Kim H. Veltman
Heavenly and Earthly Perspective: Piero della Francesca and the World Egg
Conferenze su "Urbino e la prospettiva", Urbino, 27 October 2005.


Linear perspective is typically associated with naturalistic representation in space of three-dimensional objects in the physical world. This fascination with the potentials of perspective for visualization of objects on earth has led scholars to emphasize its role in the rise of early modern science as a technique for anatomy, botany and biology; as a tool in architecture and other disciplines. Some scholars have also linked this concern for visualization on earth with new approaches to geography. This naturalistic, visual dimension is an important chapter of perspective, but has more to do with its modern applications than its origins and early uses. Some scholars have gone further to describe perspective as part of a new rationalistic, secular approach to the world, that was opposed to and eventually replaced the earlier religious approach to the world. This overlooks religious sources and motivations that were at the heart of early efforts in perspective.

The early history of perspective was concerned less with copying physical objects in the natural world and more with idealized representations of objects in the man-made world. For the purposes of this paper some examples are offered in passing. Our main concern is to draw attention to the potentials of perspective and other techniques with respect to the heavens. Here the challenge lay less is copying phenomena that were visible directly and more in rendering visible dimensions that were otherwise invisible. This heavenly application of perspective thus explains links between the rise of perspective, and planisphere projection. It also helps explain why authors on perspective were so active in writings on mathematical proportions (in the abbaco school); regular solids, a topic which had strong cosmological implications during the Renaissance.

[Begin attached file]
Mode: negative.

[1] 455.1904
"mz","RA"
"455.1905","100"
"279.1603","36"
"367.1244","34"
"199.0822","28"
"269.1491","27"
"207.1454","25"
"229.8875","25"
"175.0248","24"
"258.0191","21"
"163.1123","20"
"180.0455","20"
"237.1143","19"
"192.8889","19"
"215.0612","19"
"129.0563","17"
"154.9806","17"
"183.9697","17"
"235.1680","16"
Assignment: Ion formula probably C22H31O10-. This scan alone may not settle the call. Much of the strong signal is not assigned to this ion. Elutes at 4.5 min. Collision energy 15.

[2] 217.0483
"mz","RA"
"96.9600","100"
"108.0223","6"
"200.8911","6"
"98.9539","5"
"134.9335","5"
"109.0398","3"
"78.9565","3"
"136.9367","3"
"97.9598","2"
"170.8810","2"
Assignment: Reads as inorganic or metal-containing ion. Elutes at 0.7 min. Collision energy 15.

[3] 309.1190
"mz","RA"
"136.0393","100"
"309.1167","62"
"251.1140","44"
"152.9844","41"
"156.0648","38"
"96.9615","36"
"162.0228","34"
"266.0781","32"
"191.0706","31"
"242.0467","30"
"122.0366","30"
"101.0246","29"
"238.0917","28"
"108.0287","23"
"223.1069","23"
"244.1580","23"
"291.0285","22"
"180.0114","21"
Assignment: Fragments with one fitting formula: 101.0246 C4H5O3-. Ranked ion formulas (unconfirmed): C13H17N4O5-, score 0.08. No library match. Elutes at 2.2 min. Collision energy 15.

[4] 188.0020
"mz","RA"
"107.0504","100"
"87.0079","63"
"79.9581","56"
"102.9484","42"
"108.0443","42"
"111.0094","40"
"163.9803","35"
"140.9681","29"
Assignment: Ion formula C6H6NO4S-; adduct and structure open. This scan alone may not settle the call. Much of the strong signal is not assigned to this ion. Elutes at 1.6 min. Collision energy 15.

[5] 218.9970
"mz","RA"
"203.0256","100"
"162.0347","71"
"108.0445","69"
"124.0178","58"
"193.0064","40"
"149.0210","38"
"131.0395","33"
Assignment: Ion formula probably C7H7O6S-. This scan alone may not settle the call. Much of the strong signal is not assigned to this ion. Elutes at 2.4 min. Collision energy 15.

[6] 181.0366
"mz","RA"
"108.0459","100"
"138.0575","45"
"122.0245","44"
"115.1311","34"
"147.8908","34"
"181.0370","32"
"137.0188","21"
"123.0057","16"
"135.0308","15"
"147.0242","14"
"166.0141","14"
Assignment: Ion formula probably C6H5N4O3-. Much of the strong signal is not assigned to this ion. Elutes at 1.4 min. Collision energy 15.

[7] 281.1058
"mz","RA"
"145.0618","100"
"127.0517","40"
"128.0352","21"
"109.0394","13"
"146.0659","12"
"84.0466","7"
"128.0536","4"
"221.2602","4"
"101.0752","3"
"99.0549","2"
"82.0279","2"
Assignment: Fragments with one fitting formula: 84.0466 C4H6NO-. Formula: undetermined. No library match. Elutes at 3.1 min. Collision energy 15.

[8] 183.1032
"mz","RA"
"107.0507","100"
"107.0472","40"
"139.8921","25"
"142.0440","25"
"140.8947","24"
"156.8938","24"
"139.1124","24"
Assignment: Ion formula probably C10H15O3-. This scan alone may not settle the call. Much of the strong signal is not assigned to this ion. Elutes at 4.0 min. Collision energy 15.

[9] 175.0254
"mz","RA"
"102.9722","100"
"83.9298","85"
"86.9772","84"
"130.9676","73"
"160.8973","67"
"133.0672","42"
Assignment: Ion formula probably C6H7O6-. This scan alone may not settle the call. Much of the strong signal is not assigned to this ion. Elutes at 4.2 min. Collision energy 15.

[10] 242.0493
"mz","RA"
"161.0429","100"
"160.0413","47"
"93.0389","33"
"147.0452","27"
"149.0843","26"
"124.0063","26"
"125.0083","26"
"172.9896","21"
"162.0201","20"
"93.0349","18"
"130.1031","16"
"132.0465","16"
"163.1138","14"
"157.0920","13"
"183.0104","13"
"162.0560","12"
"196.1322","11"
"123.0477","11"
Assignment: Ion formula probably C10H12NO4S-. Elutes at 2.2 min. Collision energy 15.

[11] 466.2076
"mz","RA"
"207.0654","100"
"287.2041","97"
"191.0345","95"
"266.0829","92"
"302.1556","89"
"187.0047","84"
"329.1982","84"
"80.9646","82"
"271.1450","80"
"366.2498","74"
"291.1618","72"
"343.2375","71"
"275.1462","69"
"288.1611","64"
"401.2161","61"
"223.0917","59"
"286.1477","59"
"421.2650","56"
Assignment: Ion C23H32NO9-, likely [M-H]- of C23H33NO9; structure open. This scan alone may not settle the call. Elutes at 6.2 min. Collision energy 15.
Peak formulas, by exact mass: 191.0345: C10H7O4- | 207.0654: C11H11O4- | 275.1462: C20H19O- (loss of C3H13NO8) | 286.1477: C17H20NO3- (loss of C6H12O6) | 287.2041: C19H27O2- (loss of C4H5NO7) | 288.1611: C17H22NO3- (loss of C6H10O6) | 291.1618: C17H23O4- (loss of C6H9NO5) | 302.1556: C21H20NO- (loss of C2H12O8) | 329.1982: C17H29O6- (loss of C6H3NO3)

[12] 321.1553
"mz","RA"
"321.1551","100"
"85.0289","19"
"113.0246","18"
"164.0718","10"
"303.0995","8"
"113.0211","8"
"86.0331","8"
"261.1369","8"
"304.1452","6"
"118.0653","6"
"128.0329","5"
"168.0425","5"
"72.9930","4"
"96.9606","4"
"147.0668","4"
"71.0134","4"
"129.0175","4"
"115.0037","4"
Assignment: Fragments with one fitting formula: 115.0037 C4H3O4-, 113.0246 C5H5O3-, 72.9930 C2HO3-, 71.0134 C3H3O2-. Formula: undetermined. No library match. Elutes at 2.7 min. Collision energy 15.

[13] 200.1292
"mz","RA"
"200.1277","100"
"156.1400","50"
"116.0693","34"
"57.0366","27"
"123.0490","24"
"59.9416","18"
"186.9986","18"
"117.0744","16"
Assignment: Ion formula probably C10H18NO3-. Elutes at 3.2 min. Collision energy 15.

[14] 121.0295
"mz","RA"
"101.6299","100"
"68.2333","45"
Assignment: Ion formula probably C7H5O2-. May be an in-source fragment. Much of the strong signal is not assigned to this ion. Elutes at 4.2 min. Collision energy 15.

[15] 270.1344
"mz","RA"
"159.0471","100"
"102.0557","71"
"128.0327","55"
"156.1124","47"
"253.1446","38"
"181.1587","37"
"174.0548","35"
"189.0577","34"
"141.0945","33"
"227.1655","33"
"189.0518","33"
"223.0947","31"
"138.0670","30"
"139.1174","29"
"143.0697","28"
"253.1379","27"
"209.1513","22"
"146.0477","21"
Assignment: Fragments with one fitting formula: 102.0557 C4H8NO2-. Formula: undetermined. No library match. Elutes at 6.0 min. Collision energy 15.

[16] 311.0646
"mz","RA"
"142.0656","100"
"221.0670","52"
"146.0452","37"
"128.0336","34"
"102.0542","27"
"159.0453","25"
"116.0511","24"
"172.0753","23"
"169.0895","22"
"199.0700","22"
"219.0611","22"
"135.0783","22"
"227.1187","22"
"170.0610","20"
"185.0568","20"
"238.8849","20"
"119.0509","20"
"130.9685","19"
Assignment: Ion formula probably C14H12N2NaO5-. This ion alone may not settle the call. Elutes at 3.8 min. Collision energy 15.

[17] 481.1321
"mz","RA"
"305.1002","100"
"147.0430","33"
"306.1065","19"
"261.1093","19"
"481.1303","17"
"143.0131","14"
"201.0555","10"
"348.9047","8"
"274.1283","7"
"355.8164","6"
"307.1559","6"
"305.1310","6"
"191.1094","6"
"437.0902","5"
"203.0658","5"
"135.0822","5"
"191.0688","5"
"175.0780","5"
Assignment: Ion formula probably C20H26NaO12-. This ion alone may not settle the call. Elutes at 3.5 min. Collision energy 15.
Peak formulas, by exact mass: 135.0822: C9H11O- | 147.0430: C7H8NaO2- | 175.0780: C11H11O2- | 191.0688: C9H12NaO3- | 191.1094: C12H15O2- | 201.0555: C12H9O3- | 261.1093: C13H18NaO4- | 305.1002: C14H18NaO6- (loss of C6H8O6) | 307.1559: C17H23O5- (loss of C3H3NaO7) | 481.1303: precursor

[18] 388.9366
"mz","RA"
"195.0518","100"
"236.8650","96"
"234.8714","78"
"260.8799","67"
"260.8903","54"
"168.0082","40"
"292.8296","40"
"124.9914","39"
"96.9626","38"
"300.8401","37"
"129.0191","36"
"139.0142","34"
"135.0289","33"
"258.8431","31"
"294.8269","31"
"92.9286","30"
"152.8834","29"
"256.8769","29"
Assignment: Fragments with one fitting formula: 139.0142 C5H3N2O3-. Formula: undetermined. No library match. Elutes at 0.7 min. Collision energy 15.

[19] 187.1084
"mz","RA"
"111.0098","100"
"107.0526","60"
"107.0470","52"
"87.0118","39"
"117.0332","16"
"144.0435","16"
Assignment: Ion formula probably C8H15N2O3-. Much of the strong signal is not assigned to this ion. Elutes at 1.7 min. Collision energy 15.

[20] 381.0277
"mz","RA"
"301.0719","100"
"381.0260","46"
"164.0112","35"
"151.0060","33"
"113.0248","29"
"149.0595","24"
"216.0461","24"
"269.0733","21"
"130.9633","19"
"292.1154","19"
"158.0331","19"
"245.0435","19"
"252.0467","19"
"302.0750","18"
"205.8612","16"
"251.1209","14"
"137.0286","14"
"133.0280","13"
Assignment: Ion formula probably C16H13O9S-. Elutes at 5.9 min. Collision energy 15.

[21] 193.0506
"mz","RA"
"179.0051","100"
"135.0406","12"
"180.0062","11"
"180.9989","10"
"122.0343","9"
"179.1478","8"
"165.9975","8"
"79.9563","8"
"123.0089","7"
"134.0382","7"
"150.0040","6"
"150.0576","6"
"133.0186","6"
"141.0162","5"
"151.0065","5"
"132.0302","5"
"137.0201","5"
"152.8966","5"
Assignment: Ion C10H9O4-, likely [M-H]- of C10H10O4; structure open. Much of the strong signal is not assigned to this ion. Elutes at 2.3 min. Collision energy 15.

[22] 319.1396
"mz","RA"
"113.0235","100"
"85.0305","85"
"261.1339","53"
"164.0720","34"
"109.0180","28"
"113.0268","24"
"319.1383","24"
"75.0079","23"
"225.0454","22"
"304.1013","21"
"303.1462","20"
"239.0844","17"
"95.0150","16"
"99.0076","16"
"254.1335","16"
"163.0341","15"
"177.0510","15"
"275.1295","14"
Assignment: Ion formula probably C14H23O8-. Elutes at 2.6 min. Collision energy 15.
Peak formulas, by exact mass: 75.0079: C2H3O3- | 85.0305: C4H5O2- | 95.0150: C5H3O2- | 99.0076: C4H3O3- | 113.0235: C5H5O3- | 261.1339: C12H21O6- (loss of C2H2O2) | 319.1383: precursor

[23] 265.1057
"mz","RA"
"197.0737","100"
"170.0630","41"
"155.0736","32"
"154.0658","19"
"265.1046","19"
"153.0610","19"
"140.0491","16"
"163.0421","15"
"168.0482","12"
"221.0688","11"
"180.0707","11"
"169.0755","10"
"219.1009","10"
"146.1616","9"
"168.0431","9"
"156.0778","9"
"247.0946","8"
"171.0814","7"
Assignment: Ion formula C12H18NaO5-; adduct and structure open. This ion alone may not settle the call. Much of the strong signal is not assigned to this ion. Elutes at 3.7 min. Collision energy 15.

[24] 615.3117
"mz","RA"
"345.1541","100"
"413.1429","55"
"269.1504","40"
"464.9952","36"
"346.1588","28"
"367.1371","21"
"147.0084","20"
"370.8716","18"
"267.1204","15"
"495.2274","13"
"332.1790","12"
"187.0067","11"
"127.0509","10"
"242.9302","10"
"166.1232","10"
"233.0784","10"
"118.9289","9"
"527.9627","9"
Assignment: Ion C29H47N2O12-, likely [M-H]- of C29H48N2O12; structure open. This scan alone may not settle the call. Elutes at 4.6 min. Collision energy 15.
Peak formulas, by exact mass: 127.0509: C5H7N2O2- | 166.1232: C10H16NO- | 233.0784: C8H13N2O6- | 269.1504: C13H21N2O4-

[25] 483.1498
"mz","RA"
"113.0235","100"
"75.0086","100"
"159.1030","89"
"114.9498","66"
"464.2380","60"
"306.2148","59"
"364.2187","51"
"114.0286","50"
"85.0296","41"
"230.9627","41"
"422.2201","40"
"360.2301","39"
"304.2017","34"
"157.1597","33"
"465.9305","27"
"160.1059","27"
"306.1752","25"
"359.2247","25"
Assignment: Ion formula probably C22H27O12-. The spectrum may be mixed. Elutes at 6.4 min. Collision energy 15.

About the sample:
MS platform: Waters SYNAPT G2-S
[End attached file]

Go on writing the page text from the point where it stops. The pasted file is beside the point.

A study of the background of the world egg and the first born (Protogonos) as described in the Orphic tradition brings to light unexpected connections between geometrical and numerical symbolism. It is suggested that these connections allow us to look afresh at a variety of well known historical images including the trigrams of the I Ching, the Indian calendar, Ionic columns and not least, an ulterior motive for the egg, which Piero depicted in his Brera Altarpiece and also described in his perspectival treatise, De prospectiva pingendi. In terms of Urbino all this has a particular fascination and significance because it helps us to understand how and why perspective shifted from an artistic activity to a mathematical discipline closely connected with the rise of the proportional compass, the sector, instrumentation and subsequently descriptive geometry. Scientific practitioners in Urbino played a significant role in this shift.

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